The portfolio programs are described in more detail below.
The Capital Program assesses the effectiveness of LISCC firms’ capital planning processes and the sufficiency of their capital positions. The primary horizontal exercise – Comprehensive Capital Analysis and Review – is conducted across firms and focuses on assessing the reliability of firms’ stressed capital projections, the controls around those projections, and the governance of firms’ internal capital adequacy assessments. Other examinations are tailored to the most material risks that could affect the capital of LISCC firms (e.g., credit risk, market risk, and all financial risks other than liquidity) and aim to support a complete assessment of the effectiveness of each firm’s capital planning practices and risk management.
The Liquidity Program assesses the effectiveness of LISCC firms’ liquidity risk management practices and the sufficiency of their liquidity positions. The Comprehensive Liquidity Analysis and Review is the body of horizontal examination work conducted each year that focuses on assessing firms’ internal liquidity stress tests and liquidity risk management capabilities. The Liquidity Program also conducts independent quantitative analyses of the sufficiency of firms’ liquidity positions, as well as firm-specific examinations.
The Governance and Controls (G&C) Program assesses the effectiveness of LISCC firms’ boards of directors, management of business lines (MBL), and independent risk management and controls (IRMC) through horizontal and firm-specific examinations and monitoring activities. Assessments of board effectiveness focus on board oversight of senior management and support of independent risk management and internal audit, while assessments of MBL and IRMC focus on how well risk is identified, measured, monitored, and controlled. Non-financial risks, such as compliance, operational resilience, cyber and information technology, are also covered by the G&C Program.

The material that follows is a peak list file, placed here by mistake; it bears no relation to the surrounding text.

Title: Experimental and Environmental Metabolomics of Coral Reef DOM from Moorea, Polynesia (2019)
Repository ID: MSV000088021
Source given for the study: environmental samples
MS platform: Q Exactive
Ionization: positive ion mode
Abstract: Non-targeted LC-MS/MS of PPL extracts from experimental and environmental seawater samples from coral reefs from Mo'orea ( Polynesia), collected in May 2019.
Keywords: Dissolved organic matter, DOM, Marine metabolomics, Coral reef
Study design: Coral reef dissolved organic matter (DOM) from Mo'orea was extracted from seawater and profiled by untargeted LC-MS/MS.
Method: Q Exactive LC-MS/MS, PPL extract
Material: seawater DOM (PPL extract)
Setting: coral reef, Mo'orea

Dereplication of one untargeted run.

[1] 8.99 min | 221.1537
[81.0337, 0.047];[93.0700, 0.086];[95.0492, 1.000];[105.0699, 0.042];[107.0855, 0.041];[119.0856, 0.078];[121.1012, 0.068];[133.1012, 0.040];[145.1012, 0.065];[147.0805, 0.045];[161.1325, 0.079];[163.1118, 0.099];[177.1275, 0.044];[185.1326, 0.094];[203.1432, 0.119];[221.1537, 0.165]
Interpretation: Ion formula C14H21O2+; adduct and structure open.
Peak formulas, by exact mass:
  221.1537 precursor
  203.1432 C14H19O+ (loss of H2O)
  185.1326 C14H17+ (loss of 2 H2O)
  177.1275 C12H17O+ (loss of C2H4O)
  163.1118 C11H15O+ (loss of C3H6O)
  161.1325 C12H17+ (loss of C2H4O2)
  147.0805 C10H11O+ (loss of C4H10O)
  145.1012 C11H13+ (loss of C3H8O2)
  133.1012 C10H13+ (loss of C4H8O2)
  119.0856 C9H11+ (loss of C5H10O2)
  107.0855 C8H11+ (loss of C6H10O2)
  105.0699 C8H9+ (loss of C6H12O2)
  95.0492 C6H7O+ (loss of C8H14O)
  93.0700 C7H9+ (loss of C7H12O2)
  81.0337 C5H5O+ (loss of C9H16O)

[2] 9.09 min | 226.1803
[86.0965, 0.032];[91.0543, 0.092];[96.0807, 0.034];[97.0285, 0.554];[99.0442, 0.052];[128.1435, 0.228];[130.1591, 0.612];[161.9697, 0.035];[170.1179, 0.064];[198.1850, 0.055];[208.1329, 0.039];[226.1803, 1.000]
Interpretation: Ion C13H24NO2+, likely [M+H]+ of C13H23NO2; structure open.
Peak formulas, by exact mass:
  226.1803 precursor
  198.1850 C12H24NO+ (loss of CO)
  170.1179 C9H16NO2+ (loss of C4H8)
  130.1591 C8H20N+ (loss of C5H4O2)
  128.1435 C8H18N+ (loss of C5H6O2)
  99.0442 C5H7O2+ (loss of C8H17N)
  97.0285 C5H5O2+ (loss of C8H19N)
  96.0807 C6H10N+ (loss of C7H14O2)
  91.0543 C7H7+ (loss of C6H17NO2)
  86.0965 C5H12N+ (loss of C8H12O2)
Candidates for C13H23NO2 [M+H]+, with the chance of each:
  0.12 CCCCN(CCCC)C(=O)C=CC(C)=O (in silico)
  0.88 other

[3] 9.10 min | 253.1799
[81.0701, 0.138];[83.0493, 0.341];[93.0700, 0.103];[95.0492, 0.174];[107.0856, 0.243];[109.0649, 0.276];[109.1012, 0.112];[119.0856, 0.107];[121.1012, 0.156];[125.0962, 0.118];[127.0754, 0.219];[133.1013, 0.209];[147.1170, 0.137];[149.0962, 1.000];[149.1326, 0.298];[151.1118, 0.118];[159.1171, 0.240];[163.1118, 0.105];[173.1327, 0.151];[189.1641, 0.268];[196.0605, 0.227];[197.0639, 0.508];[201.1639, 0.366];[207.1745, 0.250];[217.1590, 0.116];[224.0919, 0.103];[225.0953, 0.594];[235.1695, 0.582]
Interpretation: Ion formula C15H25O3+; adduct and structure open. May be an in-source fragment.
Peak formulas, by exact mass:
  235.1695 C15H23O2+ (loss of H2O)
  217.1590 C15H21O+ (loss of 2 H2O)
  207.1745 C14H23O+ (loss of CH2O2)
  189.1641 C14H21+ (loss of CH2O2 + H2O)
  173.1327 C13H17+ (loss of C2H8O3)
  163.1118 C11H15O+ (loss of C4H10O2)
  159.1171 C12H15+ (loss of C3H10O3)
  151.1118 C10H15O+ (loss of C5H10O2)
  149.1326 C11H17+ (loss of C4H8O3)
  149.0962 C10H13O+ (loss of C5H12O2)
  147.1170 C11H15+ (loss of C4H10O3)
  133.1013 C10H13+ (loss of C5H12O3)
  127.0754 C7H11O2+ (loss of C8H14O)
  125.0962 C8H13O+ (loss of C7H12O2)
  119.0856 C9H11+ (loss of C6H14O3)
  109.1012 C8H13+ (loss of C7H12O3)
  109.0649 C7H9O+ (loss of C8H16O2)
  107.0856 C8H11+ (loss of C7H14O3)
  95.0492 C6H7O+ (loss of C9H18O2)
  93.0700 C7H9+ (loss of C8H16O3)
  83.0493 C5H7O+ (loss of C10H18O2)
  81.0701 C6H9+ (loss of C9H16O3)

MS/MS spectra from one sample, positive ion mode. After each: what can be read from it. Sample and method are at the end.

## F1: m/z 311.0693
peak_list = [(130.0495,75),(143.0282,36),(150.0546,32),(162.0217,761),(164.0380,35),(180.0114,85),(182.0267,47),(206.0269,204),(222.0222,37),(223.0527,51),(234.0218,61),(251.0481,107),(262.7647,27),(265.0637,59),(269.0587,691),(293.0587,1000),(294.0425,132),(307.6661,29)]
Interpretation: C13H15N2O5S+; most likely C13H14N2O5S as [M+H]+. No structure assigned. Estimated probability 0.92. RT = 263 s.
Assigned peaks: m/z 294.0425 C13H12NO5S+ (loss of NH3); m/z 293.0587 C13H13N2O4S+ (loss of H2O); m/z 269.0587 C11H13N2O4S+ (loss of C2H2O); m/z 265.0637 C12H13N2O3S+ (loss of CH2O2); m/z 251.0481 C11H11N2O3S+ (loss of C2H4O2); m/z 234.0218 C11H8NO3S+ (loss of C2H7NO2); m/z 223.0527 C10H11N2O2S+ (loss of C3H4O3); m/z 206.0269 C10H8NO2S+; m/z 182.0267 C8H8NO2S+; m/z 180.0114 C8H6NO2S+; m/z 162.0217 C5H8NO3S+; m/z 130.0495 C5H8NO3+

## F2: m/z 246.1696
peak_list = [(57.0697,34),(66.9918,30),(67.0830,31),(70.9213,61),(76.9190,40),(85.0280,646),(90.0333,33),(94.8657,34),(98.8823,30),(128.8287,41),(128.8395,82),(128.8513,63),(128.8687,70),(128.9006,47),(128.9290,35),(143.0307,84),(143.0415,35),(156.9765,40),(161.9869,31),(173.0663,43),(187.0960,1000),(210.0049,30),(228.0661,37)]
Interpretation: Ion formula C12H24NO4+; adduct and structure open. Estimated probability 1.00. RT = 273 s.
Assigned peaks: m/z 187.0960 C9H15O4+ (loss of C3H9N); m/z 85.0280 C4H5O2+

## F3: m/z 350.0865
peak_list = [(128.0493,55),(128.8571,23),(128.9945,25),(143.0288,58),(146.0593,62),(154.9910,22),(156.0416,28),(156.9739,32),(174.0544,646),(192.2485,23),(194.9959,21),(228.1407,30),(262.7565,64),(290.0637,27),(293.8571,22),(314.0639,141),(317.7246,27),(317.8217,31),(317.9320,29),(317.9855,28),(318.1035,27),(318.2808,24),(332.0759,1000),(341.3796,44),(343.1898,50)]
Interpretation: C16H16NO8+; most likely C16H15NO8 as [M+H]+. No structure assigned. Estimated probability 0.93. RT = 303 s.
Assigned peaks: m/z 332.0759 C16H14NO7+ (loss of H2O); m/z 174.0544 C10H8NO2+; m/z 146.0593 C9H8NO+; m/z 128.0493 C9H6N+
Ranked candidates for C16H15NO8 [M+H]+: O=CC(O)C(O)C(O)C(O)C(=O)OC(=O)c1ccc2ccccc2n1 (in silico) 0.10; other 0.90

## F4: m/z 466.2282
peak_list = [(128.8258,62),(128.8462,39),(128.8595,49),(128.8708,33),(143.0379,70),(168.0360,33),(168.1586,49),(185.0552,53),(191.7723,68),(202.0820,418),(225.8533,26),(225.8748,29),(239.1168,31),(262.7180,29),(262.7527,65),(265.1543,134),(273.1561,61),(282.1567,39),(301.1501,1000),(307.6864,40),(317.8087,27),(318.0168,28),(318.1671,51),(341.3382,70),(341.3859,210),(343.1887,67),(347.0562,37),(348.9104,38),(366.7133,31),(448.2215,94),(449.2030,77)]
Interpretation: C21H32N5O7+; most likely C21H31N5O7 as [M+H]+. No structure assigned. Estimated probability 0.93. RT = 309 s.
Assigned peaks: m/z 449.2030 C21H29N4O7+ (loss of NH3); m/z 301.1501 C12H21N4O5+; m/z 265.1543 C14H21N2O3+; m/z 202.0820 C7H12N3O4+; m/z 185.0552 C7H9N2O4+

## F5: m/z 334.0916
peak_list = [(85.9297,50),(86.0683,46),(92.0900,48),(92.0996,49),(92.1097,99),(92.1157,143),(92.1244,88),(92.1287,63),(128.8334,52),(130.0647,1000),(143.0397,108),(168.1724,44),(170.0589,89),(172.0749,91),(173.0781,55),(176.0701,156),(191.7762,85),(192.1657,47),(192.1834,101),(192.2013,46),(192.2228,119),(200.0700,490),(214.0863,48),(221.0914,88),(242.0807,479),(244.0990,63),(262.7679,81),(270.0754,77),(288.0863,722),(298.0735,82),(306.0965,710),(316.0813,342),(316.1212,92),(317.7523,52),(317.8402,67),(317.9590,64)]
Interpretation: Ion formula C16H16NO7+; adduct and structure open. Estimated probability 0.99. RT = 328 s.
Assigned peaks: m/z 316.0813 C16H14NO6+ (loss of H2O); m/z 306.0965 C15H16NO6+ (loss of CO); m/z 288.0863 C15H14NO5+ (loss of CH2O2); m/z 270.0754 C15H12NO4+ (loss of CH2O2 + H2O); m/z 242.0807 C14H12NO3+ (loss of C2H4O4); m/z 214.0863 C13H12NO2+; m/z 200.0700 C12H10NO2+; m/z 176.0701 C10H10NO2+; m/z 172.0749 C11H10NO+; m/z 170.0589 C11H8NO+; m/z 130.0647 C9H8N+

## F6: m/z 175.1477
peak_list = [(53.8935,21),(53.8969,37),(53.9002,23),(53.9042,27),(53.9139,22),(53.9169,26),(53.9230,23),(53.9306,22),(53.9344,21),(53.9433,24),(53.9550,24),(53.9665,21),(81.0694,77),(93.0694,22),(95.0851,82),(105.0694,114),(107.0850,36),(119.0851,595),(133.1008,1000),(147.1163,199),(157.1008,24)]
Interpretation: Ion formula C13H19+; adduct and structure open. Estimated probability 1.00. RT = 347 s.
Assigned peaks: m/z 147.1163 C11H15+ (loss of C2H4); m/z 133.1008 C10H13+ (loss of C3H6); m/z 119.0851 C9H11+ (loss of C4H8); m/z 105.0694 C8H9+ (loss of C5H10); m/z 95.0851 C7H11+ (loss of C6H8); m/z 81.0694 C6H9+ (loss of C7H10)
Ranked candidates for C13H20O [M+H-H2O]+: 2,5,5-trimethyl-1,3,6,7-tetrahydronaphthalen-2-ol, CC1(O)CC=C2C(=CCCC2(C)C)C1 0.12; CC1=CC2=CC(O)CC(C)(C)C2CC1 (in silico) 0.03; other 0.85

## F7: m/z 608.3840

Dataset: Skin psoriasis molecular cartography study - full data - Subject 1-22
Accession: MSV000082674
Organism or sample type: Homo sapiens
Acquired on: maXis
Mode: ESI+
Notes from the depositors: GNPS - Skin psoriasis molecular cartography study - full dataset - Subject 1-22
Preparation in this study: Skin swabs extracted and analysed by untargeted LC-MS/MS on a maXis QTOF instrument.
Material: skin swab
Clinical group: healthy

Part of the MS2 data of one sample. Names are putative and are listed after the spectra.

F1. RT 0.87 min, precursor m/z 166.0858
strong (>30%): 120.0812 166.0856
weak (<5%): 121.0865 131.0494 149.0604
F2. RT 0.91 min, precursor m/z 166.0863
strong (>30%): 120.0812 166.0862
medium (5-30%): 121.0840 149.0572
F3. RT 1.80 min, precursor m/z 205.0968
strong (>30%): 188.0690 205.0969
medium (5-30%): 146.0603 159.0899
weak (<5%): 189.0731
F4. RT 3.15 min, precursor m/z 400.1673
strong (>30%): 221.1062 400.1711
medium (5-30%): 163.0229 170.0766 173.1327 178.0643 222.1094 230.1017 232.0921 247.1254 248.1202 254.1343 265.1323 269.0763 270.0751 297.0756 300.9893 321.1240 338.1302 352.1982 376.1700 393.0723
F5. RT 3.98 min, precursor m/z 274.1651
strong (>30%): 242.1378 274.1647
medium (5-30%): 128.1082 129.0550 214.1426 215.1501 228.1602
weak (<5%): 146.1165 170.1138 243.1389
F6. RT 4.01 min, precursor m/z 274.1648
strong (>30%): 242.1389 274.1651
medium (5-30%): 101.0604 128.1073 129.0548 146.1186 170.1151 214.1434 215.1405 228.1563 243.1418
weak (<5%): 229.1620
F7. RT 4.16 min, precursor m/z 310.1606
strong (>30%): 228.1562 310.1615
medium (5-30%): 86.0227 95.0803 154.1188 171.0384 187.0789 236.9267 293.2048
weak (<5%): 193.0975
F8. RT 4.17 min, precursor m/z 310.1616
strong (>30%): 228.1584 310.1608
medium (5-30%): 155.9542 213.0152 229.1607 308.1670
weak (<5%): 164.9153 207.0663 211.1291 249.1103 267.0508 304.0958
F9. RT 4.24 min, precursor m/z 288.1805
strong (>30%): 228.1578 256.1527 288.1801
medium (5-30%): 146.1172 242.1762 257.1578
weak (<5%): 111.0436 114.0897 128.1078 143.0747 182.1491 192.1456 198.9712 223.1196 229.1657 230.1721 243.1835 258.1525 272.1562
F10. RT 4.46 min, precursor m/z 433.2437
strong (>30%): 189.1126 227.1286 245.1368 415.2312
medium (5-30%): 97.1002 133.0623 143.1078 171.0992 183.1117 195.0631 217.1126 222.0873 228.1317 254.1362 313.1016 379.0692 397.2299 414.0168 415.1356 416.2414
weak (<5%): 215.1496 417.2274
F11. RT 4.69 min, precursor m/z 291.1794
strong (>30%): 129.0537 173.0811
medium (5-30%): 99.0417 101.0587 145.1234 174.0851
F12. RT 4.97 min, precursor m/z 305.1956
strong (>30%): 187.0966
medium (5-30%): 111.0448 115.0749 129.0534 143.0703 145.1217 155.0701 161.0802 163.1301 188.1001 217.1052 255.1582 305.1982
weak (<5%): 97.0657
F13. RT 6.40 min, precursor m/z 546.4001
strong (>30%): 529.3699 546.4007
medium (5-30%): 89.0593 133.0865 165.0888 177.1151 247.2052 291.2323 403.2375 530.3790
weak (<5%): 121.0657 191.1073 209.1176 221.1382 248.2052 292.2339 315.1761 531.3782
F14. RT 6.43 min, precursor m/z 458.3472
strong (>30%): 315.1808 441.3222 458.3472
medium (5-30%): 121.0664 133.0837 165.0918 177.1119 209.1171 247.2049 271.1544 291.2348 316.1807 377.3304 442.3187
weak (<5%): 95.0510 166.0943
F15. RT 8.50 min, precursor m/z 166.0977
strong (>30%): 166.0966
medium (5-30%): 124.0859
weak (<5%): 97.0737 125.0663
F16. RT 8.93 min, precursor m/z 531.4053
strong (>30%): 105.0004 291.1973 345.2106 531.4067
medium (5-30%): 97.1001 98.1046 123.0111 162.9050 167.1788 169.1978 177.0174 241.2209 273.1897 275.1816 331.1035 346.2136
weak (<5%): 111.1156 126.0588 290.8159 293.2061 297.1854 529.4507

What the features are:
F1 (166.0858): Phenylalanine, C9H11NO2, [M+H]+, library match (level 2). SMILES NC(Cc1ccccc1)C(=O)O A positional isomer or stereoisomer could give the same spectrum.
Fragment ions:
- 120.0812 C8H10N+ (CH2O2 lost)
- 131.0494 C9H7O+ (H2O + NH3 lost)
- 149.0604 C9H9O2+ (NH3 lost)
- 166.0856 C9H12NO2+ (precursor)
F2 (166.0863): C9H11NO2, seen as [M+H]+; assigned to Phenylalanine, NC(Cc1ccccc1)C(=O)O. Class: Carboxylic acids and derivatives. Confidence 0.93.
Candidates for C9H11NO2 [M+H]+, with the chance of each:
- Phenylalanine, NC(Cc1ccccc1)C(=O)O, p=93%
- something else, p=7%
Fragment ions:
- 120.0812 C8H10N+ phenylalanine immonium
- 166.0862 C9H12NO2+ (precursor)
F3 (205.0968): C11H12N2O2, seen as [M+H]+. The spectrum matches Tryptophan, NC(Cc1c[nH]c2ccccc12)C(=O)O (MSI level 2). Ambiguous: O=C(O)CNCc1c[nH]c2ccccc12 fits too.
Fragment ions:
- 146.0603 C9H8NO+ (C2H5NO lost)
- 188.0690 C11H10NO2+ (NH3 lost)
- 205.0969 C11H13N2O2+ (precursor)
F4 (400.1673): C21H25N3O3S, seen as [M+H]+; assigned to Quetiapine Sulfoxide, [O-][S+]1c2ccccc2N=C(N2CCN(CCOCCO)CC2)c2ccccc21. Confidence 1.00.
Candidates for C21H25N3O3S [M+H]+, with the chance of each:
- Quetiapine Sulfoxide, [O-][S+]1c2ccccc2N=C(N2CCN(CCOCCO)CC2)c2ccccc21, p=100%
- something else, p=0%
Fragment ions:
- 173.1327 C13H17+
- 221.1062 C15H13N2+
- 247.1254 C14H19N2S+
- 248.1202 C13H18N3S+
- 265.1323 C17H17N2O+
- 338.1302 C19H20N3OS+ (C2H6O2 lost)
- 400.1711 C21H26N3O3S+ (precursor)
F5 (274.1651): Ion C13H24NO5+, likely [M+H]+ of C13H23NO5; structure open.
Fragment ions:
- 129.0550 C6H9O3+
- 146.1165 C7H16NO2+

The Recovery and Resolution Program (RRP) assesses the effectiveness of LISCC firms’ preparedness for recovering from a severe stress and for being resolved in an orderly manner without threatening financial stability. The review of LISCC firms’ resolution plans submitted under Title I of the Dodd-Frank Act is conducted horizontally and culminates in joint determinations by the Board of Governors of the Federal Reserve and the FDIC board of directors. The program also coordinates with other prudential and resolution authorities.
The Monitoring and Analysis Program (MAP) identifies and explores emerging risks to inform supervisory planning, prioritization, and policymaking, and to facilitate risk awareness among the other portfolio programs and the dedicated supervisory teams. MAP gathers and analyzes information and intelligence on LISCC firms from a range of internal and external sources, and through baseline monitoring and periodic structured risk identification exercises. MAP also coordinates in-depth explorations and analyses of select topics surfaced through the risk identification process. In contrast to the other portfolio programs, MAP does not conduct assessments of firms, assign ratings, or issue supervisory findings. MAP leverages a wide network of resources and information to facilitate the identification and exploration of topics and risks related to LISCC firms that are new, changing, misunderstood, or underappreciated, to ensure that supervision of LISCC firms adapts to changes in the financial industry and broader economy.
1. 84 FR 59032 (November 1, 2019); 12 CFR parts 238 and 252. Return to text
2. The portfolio programs include the Capital Program, the Liquidity Program, the Governance and Controls (G&C) Program, the Recovery and Resolution Preparedness (RRP) Program, and the Monitoring and Analysis Program (MAP). Return to text
3. SR 19-3/CA 19-2. Return to text